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Cambridge teams land £4m to tackle toughest cancers

Two teams of Cambridge scientists – which include experts based at Addenbrooke’s Hospital - are to get a £4m boost to help with the fight against cancer.

It comes thanks to Cancer Grand Challenges, an initiative co-founded by Cancer Research UK and the USA’s National Cancer Institute, to encourage the world’s leading cancer researchers to take on some of the toughest challenges.

The cash will help the eDyNAmiC1 (extrachromosomal DNA in Cancer) team investigate new ways to combat treatment resistant cancers.

The goal is to understand how extrachromosomal DNA is created, find its vulnerabilities, and develop new ways to target it in some of the hardest cancers to treat, including glioblastoma, lung and oesophageal.

Professor Serena Nik-Zainal . Picture by Chris Radburn
Professor Serena Nik-Zainal. Picture by Chris Radburn.

Among those on the team are co-investigator Professor Serena Nik-Zainal, who has been an honorary consultant in clinical genetics at Cambridge University Hospitals NHS Foundation Trust since February 2013. She is also part of the University of Cambridge’s Department of Medical Genetics, Early Cancer Institute and Cancer Research UK (CRUK) Cambridge Centre. She said: "

We are so excited to be part of this collaboration studying this phenomenon of extra pieces of DNA called ecDNA. What a privilege it is to be entrusted to explore how ecDNAs cause cancer and drive them to be aggressive. We hope that what we learn will bring real benefits to cancer patients in due course

Professor Serena Nik-Zainal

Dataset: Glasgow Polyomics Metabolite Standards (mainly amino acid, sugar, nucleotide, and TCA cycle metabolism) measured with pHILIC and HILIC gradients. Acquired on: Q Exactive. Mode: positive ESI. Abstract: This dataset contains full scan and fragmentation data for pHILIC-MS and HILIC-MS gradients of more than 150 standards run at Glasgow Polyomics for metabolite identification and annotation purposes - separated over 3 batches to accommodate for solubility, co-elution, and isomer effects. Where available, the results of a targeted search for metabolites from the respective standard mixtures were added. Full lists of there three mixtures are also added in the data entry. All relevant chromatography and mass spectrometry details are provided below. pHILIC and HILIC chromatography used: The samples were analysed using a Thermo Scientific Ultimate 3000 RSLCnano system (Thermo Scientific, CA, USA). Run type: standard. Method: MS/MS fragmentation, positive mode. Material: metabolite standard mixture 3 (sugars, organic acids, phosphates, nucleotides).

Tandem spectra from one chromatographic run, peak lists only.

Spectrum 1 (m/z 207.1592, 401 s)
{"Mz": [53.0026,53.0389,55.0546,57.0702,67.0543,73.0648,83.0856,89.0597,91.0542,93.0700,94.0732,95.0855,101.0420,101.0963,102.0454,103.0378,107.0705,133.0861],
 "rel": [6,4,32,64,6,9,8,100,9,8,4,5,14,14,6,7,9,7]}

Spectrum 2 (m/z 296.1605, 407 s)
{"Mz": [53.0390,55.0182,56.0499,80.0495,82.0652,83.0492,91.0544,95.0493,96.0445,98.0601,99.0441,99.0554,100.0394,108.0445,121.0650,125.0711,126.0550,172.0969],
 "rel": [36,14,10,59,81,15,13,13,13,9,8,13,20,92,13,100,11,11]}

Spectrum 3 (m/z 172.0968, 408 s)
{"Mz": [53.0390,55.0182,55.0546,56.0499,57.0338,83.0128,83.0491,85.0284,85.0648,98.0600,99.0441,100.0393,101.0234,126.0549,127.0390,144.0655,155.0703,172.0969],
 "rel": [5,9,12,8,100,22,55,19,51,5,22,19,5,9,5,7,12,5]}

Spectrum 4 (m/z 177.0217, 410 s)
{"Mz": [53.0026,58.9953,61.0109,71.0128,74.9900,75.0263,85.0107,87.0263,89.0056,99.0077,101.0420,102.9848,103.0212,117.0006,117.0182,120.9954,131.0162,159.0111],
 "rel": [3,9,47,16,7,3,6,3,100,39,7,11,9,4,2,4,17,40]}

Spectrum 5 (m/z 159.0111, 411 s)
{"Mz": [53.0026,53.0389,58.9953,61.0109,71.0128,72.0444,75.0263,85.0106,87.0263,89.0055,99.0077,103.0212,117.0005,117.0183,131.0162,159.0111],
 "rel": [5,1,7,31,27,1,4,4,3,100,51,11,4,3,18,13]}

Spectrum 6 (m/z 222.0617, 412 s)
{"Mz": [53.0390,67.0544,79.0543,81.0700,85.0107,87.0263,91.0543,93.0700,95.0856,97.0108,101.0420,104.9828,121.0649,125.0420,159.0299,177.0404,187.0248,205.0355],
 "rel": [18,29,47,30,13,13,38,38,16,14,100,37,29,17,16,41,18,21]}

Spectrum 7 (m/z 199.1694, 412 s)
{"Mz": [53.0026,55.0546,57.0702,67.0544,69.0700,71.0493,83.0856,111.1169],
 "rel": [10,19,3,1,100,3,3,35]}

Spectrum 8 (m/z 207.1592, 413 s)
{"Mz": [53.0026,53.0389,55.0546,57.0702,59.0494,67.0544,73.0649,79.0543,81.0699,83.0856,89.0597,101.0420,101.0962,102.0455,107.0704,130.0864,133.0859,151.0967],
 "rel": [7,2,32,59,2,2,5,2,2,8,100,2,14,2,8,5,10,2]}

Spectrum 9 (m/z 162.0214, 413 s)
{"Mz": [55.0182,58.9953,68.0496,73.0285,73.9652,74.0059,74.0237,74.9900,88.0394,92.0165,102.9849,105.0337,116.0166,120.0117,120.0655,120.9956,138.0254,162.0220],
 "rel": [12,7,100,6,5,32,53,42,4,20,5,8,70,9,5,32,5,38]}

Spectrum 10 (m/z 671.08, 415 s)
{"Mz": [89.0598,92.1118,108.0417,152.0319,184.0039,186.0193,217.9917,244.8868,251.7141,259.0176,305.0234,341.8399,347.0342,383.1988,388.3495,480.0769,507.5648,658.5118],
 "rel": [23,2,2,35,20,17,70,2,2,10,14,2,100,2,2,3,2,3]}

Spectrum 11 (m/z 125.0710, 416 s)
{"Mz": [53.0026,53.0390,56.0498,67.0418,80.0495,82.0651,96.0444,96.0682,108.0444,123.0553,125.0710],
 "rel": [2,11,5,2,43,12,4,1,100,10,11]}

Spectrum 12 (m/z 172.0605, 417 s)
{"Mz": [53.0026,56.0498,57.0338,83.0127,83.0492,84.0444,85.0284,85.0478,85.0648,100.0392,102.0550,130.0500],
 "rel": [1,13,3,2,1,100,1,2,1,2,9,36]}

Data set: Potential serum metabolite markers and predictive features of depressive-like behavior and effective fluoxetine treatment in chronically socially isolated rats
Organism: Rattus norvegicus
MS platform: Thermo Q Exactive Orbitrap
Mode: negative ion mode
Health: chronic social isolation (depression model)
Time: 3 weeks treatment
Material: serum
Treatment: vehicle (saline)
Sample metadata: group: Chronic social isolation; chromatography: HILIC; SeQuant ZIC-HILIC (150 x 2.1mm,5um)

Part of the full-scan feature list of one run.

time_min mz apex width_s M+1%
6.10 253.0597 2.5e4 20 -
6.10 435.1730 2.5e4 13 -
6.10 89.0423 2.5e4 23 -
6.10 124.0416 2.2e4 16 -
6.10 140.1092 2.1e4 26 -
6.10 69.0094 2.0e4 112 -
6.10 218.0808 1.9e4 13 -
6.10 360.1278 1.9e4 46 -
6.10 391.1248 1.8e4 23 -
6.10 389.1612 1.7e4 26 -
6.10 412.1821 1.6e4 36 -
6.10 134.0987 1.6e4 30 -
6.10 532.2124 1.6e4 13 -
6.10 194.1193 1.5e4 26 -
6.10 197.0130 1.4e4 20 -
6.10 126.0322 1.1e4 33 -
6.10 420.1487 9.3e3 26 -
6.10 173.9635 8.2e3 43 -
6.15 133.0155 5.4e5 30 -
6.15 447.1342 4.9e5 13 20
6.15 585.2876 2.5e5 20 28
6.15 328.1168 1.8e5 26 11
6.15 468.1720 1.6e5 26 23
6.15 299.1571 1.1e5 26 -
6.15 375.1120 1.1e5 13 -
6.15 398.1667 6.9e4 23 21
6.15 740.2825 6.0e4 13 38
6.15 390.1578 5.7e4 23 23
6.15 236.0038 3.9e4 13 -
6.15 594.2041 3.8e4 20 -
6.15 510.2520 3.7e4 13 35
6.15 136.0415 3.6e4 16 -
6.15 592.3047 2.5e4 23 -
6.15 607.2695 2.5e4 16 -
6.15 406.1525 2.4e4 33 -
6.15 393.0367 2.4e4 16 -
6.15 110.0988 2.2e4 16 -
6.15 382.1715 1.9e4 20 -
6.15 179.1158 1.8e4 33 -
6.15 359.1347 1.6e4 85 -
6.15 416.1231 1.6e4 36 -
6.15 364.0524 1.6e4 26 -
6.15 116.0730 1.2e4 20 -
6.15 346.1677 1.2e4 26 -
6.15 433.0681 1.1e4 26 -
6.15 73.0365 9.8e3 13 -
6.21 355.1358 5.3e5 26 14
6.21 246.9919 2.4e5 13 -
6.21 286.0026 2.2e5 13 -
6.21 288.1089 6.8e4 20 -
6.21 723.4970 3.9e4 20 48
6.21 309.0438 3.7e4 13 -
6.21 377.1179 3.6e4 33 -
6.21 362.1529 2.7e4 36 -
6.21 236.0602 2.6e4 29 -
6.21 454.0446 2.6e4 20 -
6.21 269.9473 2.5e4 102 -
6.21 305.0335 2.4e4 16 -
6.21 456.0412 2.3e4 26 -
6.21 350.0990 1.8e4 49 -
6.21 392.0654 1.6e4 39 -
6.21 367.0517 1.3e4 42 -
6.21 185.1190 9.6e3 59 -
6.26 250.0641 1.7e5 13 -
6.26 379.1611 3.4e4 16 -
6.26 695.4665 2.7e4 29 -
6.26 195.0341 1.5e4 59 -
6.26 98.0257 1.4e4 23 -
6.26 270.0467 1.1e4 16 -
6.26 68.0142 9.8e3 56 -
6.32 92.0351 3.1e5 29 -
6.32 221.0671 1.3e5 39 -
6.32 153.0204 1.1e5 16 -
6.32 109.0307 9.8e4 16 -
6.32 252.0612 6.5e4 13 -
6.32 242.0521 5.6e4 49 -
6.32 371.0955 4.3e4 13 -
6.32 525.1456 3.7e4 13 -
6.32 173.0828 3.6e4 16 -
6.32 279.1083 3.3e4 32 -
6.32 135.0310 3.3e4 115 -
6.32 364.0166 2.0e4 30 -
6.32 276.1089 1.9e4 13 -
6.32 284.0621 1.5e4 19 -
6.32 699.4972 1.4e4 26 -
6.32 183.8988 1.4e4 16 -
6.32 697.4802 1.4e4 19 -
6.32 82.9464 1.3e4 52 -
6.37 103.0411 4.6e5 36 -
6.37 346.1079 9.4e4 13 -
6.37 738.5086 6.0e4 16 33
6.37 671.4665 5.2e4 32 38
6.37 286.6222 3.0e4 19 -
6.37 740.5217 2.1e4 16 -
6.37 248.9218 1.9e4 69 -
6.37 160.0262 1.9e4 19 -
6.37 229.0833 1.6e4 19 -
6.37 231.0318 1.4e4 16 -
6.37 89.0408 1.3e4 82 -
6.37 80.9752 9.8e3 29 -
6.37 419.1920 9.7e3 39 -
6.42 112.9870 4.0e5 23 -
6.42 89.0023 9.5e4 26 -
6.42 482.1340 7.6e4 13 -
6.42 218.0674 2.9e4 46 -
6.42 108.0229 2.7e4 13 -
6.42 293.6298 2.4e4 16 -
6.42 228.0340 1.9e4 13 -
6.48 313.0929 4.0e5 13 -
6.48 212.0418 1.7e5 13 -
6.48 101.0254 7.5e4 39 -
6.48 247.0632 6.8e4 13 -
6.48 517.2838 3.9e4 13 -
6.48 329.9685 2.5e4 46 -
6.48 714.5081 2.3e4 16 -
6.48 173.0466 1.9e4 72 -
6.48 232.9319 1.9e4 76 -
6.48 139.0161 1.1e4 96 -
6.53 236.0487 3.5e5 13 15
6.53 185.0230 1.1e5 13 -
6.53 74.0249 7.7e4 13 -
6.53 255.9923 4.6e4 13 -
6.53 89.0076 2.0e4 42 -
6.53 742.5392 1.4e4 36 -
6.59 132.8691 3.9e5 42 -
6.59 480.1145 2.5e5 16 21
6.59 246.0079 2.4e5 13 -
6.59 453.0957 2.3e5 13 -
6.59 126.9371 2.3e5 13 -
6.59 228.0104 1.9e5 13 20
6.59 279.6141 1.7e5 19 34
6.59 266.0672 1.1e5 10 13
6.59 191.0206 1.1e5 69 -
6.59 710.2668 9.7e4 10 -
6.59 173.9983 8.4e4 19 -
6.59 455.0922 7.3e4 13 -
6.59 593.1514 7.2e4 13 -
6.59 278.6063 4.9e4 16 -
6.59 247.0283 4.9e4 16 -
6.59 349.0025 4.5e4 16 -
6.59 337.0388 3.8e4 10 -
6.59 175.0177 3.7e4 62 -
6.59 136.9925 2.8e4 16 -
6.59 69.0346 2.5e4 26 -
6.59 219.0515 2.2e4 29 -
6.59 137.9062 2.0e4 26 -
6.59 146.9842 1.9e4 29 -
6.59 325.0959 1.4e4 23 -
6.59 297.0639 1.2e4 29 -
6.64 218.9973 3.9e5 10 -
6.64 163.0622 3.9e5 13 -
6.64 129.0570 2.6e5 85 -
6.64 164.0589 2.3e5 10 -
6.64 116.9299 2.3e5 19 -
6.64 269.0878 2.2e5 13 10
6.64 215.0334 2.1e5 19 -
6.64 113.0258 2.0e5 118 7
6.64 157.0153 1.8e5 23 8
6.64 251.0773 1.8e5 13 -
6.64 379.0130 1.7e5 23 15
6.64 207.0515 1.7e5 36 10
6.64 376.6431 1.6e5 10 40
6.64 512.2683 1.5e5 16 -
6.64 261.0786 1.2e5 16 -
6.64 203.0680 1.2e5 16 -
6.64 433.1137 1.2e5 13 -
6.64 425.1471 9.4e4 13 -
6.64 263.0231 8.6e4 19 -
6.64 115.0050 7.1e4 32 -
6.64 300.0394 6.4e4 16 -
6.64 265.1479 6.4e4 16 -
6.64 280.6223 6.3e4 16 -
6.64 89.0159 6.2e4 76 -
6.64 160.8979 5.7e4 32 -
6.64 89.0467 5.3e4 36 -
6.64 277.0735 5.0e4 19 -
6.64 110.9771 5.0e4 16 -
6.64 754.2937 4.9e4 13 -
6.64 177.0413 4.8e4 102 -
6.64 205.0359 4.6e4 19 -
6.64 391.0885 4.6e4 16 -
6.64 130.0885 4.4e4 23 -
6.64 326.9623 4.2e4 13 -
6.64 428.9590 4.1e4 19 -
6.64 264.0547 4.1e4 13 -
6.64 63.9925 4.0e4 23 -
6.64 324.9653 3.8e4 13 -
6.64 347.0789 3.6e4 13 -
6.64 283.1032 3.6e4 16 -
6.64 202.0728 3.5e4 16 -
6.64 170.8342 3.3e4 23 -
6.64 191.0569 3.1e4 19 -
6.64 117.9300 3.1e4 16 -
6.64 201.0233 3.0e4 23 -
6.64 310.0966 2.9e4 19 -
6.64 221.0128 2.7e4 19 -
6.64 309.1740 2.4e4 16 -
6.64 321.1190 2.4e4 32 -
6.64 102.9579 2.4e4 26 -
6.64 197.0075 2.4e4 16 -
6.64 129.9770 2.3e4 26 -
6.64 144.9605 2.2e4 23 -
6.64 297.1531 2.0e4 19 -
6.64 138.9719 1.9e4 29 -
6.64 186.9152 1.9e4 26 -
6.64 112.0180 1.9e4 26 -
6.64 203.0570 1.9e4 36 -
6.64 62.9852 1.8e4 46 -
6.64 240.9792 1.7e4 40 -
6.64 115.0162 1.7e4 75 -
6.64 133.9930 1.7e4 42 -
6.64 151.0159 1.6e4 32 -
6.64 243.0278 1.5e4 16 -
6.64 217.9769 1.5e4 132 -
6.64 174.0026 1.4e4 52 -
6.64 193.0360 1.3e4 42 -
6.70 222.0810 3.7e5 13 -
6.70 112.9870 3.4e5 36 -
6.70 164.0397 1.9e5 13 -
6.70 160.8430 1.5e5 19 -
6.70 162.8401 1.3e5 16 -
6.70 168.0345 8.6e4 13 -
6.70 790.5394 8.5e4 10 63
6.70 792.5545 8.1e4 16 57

Dr Giulia Biffi, Professor Sir Stephen O’Rahilly and Dr Tony Coll are part of the CANCAN team.credit the pics ‘Chris Radburn’
Dr Tony Coll (right) with fellow CANCAN team members Dr Giulia Biffi of the CRUK Cambridge Institute (left), and Professor Sir Stephen O’Rahilly (centre) from the Wellcome-MRC Institute of Metabolic Science. Picture by Chris Radburn

The CANCAN (CANcer Cachexia Action Network) team hopes to prevent cachexia, a condition where patients ‘waste away’ in the later stages of their disease. One of the co-investigators is Dr Tony Coll, of the Wolfson Diabetes and Endocrine Clinic (WDEC) at Addenbrooke’s and Wellcome-MRC Institute of Metabolic Science.

Cachexia is characterised by poor appetite and extensive weight loss from both skeletal muscle and fatty tissue and is still not fully understood. It is hoped further research will help develop new treatments to improve quality of life for patients and set the standard for cachexia management around the world.

The American-led eDyNAmiC and CANCAN teams are among four winning teams announced in the latest round of Cancer Grand challenges – a ground-breaking £425m cancer research initiative co-founded in 2020 by Cancer Research UK and the National Cancer Institute in the US.

  • A study related to CANCAN has been opened at Addenbrooke’s by Dr Coll and Dr Claire Connell, a clinical lecturer in medical oncology at the University of Cambridge and member of the CRUK Cambridge Centre Pancreatic Cancer Programme.

Called the Metabolic and Immunological Phenotyping in Patients with Cancer (MIPPaC) study, it aims to understand the mechanisms underlying weight loss in cancer patients by investigating changes to metabolism and the immune system. It will guide future research and help to design treatments that can alleviate or prevent weight loss.